Just one of the many events along the new, redisigned riverfront in downtown Detroit.
The Rennaissance Complex, home of GM. It houses the Marriott Hotel, shops, restaurants and many businesses in addition to GM. There is even a GM auto showcase with several dozen cars inside.
This beautiful, old building is next door. But it is abandoned and for sale. How sad. We saw a lot of older buildings lying in ruin and boarded up, while only a few are being renovated. I don't think I have ever seen a town with so many boarded up buildings, both business, as well as residential.
They do have a fully automated light rail system, which goes around the downtown area for about 3 miles. Only 50 cents to ride.
It was elevated so you got a great view of the downtown area.
Guess who we're impersonating?
The Marinar's Church, built in the 1800s. Detroit is right on the river connecting Lake Huron and Lake Erie, making it an important port, especially when the country was first being explored and developed.
The Coast Guard had one of the ships open to tour down at River Days.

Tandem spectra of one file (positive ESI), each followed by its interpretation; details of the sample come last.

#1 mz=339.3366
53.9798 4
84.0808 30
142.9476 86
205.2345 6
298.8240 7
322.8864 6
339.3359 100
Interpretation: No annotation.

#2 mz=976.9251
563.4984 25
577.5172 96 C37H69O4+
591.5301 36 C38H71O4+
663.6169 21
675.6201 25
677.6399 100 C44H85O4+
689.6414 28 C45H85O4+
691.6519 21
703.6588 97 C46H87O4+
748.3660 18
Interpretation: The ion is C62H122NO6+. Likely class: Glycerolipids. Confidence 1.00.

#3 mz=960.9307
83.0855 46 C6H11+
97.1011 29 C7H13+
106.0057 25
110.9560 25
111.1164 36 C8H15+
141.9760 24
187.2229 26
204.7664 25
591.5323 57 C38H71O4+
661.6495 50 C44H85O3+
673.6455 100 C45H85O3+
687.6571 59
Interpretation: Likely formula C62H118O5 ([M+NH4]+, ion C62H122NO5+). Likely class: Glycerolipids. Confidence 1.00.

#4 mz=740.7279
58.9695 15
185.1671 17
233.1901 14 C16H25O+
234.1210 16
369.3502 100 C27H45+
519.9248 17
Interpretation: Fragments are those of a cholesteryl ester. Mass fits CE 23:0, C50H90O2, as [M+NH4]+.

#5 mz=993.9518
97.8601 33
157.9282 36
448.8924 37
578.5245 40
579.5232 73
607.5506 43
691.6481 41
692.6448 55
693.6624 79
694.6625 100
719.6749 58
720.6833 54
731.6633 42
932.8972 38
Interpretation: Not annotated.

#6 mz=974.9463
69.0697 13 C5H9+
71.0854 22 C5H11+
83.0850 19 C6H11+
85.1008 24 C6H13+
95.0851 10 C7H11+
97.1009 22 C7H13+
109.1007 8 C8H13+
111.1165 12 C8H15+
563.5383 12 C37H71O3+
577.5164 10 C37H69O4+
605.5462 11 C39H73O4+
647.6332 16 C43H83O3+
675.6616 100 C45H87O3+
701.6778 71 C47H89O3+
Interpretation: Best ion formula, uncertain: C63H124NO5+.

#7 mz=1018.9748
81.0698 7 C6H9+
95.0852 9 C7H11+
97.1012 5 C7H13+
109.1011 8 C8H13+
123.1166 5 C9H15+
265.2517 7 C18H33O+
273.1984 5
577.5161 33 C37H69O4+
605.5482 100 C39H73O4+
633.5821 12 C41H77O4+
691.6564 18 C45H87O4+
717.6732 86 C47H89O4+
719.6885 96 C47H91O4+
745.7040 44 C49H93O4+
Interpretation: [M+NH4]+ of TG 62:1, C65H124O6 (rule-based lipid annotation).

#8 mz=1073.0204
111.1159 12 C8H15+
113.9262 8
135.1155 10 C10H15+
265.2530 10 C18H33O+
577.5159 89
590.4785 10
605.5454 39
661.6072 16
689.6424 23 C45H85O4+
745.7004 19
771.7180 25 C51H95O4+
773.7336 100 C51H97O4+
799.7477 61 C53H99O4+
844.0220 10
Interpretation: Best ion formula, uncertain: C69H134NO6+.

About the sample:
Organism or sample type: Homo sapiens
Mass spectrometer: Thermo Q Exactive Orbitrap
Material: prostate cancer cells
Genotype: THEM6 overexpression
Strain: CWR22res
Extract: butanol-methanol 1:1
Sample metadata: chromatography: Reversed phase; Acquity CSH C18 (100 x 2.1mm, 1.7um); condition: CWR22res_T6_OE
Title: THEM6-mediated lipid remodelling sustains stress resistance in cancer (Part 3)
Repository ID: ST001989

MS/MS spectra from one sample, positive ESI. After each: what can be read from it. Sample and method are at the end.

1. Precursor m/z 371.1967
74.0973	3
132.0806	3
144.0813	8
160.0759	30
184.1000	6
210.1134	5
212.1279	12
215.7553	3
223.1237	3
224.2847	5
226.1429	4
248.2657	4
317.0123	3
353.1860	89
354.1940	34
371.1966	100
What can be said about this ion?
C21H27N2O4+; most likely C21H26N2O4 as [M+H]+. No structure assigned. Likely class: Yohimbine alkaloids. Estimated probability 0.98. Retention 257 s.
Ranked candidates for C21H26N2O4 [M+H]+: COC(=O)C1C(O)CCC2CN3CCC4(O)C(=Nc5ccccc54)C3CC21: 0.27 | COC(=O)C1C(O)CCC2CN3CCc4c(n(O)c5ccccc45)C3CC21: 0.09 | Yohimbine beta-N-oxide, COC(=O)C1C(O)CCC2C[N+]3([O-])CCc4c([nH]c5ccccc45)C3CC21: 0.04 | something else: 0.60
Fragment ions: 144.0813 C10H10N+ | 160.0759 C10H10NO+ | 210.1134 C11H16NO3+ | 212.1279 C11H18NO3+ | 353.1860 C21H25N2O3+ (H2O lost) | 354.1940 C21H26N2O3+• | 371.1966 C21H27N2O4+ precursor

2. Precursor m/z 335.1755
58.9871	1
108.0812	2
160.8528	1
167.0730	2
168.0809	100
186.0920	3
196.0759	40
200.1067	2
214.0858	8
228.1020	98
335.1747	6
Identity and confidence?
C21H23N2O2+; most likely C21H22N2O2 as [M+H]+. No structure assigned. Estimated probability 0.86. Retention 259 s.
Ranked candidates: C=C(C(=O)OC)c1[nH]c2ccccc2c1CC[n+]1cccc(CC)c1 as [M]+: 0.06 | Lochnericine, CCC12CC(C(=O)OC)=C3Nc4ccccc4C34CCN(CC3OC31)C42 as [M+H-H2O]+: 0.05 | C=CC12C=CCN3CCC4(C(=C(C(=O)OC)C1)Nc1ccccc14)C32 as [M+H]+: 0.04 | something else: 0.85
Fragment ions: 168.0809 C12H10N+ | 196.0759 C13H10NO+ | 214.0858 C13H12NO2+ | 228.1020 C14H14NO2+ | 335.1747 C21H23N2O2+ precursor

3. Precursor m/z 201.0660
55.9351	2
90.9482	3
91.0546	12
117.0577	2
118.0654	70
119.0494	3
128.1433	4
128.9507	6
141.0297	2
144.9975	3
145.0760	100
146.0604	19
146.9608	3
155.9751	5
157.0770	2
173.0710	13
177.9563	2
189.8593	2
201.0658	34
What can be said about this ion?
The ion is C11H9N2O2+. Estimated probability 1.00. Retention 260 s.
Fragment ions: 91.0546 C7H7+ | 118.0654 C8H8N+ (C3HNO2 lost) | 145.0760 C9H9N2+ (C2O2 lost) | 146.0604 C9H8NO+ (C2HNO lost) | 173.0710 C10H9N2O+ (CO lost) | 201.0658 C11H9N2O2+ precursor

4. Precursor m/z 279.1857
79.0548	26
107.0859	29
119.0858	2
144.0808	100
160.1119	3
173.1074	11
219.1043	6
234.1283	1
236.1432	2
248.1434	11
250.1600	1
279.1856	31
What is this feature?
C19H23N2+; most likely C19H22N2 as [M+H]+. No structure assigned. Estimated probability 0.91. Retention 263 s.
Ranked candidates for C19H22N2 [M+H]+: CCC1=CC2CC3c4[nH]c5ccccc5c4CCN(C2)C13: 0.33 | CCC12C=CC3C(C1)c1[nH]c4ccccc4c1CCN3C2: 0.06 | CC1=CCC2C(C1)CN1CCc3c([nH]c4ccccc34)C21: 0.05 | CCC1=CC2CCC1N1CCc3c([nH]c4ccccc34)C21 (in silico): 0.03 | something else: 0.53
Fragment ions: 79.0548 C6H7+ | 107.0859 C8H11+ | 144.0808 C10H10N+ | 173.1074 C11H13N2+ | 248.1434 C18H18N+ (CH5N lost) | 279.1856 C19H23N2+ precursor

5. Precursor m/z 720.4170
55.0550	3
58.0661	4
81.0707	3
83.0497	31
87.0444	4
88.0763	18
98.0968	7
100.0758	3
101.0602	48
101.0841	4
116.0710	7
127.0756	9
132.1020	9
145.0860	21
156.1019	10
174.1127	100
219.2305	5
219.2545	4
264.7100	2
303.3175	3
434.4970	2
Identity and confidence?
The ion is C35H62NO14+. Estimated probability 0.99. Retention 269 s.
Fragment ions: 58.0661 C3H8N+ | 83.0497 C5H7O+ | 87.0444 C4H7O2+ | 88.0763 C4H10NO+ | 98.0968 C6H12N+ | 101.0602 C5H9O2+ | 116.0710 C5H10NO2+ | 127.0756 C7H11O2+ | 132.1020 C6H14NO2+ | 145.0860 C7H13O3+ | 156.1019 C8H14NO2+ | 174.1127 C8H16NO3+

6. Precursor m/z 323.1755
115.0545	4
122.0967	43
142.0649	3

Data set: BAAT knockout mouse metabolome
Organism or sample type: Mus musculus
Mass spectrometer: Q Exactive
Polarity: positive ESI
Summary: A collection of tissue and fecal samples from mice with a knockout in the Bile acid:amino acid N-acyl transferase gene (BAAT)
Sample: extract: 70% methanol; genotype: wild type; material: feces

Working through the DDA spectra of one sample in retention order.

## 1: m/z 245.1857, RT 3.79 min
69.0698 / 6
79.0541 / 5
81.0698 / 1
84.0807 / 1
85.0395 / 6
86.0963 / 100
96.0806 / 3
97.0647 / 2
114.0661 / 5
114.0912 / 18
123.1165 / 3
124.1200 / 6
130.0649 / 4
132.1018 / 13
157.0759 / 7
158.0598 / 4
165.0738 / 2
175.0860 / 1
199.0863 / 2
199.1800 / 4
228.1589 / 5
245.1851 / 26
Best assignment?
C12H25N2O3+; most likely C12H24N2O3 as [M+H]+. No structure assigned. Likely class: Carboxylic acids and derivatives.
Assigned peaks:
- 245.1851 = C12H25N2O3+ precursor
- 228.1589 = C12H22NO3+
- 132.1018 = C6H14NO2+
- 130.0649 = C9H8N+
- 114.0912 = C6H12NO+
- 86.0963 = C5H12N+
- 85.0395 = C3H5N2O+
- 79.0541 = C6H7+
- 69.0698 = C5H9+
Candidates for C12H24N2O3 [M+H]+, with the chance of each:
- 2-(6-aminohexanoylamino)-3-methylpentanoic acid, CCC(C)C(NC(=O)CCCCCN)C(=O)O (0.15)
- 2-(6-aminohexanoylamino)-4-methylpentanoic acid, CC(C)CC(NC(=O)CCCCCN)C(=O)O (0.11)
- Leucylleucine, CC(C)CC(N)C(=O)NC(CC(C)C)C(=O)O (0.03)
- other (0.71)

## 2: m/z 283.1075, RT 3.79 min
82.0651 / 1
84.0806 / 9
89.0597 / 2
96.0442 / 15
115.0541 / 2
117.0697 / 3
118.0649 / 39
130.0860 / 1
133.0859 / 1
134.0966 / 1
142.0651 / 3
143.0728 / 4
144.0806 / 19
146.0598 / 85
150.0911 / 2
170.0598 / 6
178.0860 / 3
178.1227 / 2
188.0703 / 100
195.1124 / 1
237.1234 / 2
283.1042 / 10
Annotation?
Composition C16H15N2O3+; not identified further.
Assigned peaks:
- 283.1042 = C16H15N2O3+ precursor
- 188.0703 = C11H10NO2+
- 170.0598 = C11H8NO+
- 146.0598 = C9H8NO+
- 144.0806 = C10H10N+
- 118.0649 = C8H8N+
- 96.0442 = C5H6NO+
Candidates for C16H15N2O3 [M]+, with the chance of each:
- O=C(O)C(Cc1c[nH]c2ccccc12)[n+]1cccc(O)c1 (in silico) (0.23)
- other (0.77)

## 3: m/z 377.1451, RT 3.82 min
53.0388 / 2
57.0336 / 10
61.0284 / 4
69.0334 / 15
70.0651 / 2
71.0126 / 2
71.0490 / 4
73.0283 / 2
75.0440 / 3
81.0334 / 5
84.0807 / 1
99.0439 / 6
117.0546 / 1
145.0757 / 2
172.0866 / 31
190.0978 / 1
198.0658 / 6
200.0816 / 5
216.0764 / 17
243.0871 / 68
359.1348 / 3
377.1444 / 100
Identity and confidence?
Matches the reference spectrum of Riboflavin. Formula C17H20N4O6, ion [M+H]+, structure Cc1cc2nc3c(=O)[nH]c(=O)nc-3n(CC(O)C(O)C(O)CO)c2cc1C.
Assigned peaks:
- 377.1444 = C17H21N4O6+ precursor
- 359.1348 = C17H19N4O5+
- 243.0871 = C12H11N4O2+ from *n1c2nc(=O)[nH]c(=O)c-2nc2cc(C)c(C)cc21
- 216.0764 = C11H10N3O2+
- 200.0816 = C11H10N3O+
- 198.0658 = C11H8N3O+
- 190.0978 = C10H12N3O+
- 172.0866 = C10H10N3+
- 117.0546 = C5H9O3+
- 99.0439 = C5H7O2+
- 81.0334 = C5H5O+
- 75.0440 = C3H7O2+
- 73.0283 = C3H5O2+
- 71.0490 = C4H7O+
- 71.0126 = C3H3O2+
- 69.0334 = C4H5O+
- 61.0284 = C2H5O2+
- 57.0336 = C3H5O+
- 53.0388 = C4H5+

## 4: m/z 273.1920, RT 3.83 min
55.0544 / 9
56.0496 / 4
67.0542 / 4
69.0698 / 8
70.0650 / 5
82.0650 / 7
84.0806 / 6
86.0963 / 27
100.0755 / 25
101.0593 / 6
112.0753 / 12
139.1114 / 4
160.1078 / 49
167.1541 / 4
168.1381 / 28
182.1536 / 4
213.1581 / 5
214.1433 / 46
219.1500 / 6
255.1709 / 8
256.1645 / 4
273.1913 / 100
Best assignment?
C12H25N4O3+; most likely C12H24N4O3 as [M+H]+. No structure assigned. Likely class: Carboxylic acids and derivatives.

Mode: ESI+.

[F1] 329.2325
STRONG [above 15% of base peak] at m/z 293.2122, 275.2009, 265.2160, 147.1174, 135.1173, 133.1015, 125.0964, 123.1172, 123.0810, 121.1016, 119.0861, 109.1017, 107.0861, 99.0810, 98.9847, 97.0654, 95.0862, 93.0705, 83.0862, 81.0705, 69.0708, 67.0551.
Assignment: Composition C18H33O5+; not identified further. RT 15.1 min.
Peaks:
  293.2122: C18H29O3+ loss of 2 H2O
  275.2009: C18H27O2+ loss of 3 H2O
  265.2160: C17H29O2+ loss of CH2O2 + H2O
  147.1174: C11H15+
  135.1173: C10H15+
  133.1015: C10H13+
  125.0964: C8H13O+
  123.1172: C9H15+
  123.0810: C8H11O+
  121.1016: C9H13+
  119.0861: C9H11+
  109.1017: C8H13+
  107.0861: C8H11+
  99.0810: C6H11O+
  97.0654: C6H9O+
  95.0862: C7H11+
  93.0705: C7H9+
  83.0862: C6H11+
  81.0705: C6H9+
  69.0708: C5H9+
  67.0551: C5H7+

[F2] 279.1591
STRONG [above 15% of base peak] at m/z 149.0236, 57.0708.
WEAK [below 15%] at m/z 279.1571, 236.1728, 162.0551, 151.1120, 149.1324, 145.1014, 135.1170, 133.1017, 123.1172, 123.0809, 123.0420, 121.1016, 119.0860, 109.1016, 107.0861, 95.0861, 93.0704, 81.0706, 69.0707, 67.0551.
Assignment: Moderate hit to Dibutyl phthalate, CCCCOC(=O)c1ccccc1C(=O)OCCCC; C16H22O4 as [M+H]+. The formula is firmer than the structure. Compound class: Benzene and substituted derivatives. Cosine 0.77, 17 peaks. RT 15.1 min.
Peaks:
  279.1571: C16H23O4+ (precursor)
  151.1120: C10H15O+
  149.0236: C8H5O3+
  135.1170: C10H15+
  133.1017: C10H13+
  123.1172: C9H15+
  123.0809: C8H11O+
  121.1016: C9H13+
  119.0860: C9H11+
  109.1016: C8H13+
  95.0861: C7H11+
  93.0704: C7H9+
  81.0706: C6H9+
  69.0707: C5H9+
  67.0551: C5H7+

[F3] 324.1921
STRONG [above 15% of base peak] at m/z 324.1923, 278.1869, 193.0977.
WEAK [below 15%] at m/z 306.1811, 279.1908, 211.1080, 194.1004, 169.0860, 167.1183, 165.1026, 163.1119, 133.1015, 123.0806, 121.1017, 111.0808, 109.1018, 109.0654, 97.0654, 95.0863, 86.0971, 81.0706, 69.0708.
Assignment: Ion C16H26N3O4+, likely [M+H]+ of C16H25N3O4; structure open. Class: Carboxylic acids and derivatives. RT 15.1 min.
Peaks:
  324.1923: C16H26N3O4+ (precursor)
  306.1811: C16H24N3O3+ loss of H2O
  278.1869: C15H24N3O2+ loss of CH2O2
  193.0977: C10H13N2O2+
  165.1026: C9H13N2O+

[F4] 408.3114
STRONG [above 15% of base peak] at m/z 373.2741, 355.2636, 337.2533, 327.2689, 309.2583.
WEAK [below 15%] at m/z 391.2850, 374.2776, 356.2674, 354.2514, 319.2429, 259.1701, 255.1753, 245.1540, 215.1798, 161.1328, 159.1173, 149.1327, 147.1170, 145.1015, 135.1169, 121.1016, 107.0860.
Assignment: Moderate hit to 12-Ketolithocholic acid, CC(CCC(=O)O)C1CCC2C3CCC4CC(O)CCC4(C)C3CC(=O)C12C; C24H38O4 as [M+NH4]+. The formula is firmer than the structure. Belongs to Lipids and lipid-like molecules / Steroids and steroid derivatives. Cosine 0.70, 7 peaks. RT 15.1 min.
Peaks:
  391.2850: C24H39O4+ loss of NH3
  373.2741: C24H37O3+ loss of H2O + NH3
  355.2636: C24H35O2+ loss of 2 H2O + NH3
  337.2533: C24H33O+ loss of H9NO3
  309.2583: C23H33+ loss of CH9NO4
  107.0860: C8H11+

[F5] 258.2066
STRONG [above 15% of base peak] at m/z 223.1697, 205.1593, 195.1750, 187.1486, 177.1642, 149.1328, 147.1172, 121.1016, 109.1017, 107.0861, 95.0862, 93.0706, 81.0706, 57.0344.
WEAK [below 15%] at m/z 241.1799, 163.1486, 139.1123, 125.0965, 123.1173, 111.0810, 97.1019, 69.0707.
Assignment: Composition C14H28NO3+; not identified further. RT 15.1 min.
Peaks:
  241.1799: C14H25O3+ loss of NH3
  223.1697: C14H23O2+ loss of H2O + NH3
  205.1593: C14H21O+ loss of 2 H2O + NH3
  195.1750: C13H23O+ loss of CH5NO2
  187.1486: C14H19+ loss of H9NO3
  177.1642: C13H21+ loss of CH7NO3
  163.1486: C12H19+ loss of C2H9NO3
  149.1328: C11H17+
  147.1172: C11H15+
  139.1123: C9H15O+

There were also a couple of Tall Ships. This one is the small one, only 65 feet long and can only sleep 13.
The sand castles were fun to look at.
The River Days Festival was up and down the waterfront park.
We took a river cruise. What was once the laboratory of Lilly Pharmacutecal, is now an upscale hotel.
The view of one of the older churches in downtown.
The Belle Isle Bridge connects the island of Belle Isle to the mainland. Belle Isle is a park and picnic area. Most of the area is closed back in the late 1800s and early 1900s boasted an aquarium, planetarium, zoo as well as a Yacht Club. Now only the yacht club and a small zoo remain along with the picnic area. Most buildings are closed and boarded up.
The National Square Dance Convention was going on downtown. We stopped by so Joanne could try and catch up with a friend who was there. We never found Joanne's friend, but did run into several people we knew, Orval and Jim M. They were having a good time.
Found at the side of the dance floor.
Outside of the YMCA in downtown Detroit.
The old abandoned Depot. It was in use until 1975, when the depot was relocated away from the downtown area. There is a move to try and save this building. It was designed by the same man who designed Grand Central Station in NYC.